By: perfectionatic
Reposted from: http://perfectionatic.org/?p=494
I came across a neat math puzzle involving counting the number of unique combinations in a hypothetical lock where digit order does not count. Before you continue, please watch at least the first minute of following video:
The rest of the video describes two related approaches for carrying out the counting. Often when I run into complex counting problems, I like to do a sanity check using brute force computation to make sure I have not missed anything. Julia
is fantastic choice for doing such computation. It has C
like speed, and with an expressiveness that rivals many other high level languages.
Without further ado, here is the Julia code I used to verify my solution the problem.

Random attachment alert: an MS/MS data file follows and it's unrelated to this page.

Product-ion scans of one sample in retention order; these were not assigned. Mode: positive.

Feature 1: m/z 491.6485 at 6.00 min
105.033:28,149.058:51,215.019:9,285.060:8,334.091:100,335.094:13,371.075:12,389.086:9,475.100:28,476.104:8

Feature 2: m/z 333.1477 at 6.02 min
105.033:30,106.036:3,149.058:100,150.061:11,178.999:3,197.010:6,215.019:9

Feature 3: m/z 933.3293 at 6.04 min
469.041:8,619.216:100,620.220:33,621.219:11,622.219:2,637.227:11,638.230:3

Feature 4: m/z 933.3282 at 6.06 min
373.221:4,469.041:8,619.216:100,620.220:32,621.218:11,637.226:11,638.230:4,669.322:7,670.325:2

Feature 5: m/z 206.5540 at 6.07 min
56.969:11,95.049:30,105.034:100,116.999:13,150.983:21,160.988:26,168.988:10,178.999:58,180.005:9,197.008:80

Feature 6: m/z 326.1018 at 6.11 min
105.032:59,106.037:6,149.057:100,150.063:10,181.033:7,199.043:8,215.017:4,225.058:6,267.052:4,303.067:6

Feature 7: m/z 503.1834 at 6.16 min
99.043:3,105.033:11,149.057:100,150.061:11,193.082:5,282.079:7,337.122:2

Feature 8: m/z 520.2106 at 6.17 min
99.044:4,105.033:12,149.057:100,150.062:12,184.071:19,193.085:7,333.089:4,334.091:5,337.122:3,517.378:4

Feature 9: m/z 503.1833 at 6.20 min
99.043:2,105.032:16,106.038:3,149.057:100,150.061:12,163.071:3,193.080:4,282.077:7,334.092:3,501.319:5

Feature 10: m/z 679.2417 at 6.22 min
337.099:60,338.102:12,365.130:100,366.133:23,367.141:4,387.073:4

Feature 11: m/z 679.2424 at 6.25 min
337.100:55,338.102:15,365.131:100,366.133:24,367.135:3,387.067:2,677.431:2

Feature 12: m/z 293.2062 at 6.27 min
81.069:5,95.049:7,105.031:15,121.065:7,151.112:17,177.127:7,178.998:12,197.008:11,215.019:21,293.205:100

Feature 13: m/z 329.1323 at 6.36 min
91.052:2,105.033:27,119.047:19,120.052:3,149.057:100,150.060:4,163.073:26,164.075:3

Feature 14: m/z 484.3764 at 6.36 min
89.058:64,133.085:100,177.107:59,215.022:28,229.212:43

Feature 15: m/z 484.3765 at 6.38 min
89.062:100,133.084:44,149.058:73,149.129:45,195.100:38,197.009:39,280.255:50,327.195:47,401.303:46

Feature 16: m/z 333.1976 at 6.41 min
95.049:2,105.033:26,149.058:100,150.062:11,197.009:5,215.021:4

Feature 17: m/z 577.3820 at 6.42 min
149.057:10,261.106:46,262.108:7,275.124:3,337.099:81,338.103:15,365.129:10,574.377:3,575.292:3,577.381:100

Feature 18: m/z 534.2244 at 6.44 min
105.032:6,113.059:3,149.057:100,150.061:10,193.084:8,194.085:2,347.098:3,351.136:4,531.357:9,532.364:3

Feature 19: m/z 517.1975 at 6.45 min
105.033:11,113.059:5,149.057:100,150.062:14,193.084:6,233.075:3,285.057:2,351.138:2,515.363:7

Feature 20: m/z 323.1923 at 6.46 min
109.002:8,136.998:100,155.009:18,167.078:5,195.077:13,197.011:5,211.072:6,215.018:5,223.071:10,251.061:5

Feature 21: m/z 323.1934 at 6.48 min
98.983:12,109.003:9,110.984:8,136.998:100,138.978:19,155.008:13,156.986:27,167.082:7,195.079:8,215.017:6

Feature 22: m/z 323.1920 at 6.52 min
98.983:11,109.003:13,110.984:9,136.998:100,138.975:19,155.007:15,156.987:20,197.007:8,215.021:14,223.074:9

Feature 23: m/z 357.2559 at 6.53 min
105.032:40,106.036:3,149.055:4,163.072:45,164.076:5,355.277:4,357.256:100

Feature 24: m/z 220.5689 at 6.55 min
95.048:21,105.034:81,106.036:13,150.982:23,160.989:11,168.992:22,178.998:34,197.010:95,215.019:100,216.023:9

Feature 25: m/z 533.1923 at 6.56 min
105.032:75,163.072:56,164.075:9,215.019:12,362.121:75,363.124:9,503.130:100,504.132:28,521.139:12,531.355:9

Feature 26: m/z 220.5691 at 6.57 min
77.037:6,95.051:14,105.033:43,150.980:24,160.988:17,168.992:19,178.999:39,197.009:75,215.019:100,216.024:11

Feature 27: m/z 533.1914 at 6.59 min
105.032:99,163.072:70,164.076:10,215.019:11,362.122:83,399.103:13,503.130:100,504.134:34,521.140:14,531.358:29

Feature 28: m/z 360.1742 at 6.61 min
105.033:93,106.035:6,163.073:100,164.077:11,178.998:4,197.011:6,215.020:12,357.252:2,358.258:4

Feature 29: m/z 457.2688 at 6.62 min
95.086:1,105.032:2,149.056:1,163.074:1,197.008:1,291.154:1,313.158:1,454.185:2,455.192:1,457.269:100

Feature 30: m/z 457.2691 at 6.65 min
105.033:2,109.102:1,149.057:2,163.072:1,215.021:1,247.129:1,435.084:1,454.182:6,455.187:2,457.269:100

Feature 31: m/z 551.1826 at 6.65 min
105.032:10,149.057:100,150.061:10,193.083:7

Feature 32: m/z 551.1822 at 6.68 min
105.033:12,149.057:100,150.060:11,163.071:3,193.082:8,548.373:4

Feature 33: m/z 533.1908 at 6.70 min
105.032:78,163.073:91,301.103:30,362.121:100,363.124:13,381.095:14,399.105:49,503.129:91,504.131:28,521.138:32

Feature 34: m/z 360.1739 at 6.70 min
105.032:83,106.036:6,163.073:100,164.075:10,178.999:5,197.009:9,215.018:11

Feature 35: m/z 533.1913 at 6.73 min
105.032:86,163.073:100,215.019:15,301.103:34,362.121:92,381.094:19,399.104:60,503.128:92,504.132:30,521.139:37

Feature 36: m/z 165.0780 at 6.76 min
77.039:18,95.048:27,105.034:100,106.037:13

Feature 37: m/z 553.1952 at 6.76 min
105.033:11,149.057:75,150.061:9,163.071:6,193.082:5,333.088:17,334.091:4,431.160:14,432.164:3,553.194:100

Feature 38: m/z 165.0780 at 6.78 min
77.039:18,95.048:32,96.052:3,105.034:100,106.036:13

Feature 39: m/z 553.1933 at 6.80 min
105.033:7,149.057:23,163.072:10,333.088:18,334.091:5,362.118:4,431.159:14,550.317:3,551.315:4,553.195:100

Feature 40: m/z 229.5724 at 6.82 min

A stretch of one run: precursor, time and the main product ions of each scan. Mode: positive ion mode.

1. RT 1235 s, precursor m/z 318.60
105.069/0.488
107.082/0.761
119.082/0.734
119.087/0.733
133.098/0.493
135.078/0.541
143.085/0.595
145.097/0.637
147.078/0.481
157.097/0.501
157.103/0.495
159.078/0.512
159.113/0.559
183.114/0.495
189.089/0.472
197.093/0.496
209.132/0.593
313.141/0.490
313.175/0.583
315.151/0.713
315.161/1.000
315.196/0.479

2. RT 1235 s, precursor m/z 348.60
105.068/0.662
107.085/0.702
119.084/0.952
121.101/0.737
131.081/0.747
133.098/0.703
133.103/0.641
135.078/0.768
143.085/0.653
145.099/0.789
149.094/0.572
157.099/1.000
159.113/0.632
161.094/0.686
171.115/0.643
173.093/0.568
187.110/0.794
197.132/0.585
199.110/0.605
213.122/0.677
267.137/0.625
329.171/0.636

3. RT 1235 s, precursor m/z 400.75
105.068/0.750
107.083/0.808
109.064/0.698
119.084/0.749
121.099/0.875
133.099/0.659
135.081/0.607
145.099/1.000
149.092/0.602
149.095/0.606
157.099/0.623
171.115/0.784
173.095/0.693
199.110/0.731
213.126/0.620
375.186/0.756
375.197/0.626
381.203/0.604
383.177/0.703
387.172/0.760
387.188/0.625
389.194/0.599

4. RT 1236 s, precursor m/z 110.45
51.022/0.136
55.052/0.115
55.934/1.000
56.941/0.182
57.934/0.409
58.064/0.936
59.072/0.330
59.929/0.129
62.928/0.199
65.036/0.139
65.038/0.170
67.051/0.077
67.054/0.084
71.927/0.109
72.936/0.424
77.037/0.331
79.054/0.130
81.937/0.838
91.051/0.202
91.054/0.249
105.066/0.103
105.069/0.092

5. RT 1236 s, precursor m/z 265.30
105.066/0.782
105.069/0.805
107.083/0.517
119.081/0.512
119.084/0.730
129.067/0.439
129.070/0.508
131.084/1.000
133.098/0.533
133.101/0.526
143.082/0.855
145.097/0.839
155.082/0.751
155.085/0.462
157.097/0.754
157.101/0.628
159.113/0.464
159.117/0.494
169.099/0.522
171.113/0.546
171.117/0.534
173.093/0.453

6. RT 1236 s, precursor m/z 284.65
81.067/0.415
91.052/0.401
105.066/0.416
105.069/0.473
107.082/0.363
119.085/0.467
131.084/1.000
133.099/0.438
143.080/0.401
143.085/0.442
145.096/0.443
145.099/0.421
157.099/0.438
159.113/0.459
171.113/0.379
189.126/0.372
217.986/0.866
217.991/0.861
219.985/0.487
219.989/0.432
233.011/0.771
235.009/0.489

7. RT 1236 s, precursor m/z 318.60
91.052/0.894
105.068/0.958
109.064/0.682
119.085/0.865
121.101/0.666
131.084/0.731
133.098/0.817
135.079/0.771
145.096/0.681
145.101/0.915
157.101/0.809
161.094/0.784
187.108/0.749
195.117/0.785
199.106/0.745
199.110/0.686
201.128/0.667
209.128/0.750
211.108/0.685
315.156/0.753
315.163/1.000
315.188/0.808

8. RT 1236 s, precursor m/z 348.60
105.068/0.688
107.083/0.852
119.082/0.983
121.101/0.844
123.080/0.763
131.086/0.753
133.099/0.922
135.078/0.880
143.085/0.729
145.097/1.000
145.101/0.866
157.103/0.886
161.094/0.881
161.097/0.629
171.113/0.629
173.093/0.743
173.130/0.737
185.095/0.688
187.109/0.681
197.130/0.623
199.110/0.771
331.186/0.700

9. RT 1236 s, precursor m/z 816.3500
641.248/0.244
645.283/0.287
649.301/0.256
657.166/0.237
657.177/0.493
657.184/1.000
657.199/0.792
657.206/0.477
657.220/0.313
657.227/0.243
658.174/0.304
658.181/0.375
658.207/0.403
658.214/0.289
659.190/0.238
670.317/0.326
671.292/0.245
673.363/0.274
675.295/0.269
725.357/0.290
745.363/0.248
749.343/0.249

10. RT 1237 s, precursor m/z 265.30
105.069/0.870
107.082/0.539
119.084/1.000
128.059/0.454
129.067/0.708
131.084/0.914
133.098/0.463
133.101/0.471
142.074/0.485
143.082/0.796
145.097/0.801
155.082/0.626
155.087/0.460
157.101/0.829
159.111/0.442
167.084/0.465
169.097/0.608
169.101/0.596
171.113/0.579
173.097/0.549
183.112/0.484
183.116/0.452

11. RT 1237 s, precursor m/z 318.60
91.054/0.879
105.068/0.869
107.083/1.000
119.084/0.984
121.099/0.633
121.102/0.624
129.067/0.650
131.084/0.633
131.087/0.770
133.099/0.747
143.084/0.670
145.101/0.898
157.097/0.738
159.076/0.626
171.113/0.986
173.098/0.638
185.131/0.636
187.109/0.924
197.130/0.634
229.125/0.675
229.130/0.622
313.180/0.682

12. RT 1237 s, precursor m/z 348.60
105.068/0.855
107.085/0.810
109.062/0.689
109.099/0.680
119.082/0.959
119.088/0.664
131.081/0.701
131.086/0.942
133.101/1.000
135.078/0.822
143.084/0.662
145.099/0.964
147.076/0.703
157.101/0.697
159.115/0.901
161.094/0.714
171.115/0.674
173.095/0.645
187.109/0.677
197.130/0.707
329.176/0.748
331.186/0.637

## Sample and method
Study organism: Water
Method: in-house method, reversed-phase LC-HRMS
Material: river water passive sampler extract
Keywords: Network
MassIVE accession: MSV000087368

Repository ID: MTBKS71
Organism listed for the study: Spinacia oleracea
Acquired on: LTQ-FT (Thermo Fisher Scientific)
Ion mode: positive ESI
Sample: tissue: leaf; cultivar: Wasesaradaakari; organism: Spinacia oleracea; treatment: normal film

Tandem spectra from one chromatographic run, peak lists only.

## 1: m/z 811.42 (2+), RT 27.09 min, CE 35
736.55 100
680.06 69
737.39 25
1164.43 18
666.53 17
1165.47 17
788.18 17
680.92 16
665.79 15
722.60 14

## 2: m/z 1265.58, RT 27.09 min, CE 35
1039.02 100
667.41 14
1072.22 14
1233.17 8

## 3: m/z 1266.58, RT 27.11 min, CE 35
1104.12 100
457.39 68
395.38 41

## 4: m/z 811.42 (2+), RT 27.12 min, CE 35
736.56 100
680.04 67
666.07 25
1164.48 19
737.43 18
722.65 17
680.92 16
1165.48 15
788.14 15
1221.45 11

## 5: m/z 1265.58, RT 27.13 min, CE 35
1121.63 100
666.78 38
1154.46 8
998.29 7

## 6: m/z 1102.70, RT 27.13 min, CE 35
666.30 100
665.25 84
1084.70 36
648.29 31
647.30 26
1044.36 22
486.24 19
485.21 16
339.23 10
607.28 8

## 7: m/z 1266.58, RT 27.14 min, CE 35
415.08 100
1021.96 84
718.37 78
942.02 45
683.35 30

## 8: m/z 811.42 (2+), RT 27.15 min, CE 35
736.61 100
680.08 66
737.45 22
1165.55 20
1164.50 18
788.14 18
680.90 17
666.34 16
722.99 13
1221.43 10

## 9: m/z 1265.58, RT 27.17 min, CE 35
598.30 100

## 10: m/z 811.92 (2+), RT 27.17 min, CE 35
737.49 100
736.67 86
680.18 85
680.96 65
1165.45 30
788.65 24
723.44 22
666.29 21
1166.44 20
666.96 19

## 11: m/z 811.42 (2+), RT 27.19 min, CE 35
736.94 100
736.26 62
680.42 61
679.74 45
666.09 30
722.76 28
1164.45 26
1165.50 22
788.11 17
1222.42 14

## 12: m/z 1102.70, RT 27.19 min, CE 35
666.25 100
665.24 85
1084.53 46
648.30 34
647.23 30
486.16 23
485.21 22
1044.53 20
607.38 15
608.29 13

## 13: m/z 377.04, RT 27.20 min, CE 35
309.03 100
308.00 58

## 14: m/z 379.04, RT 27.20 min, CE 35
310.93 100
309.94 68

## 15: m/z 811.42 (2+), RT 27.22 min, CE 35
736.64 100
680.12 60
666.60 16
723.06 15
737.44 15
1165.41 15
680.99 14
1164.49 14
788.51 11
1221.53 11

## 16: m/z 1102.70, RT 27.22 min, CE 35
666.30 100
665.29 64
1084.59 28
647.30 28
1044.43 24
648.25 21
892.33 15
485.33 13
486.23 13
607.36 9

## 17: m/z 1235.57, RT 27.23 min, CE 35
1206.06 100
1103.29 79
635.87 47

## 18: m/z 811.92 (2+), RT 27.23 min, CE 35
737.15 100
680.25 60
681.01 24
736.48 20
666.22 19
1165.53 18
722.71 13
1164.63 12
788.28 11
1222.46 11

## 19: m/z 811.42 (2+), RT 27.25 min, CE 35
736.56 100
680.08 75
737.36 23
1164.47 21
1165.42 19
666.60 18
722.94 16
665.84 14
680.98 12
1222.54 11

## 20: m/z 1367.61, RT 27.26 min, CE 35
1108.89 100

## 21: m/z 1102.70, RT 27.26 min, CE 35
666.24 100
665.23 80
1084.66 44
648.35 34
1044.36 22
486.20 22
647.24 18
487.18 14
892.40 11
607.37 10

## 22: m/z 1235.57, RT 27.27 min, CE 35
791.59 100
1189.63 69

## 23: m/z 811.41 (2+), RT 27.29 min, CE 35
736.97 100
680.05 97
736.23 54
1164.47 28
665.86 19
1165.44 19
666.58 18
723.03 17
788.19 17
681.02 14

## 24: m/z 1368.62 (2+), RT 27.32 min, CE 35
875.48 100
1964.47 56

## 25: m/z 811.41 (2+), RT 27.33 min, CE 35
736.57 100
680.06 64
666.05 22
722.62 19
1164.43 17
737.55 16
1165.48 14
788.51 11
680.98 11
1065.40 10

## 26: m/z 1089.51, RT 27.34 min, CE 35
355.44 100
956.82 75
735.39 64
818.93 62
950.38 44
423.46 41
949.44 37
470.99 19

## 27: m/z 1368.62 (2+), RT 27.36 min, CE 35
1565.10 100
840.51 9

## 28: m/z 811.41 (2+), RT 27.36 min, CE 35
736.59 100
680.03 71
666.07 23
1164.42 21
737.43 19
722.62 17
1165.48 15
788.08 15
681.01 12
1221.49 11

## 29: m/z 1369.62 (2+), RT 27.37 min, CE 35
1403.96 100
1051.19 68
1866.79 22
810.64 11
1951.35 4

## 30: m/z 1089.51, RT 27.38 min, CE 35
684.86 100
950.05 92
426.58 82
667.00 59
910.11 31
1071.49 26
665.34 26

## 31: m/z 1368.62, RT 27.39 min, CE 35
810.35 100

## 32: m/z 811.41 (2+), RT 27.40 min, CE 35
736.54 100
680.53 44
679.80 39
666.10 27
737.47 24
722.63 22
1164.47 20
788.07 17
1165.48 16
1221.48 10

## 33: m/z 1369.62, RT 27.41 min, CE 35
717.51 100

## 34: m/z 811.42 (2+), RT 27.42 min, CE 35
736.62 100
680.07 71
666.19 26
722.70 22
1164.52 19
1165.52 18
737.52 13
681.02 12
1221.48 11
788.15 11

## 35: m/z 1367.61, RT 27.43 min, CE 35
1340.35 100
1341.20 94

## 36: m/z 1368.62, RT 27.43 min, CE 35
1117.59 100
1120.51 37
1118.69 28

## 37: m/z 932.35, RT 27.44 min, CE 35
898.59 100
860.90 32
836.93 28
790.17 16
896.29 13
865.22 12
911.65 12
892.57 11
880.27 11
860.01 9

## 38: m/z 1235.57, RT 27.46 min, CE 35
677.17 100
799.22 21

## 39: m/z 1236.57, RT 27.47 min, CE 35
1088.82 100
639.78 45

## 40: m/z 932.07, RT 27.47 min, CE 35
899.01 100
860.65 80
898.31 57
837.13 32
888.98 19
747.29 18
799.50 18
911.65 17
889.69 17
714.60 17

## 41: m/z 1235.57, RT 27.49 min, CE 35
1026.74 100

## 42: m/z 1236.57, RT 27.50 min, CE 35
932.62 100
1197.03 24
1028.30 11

function unique_combs(n=4)

pat_lookup=Dict{String,Bool}()

for i=0:10^n1

d=digits(i,10,n) # The digits on an integer in an array with padding

ds=d > sort > join # putting the digits in a string after sorting

get(pat_lookup,ds,false)  (pat_lookup[ds]=true)

end

println("The number of unique digits is $(length(pat_lookup))")

end
In line 2
we create a dictionary that we will be using to check if the number fits a previously seen pattern. The loop starting in line 3
, examines all possible ordered combinations. The digits
function in line 4
takes any integer and generate an array of its constituent digits. We generate the unique digit string in line 5
using pipes, by first sorting the integer array of digits and then combining them in a string. In line 6
we check if the pattern of digits was seen before and make use of quick short shortcircuit evaluation to avoid an ifthen
statement.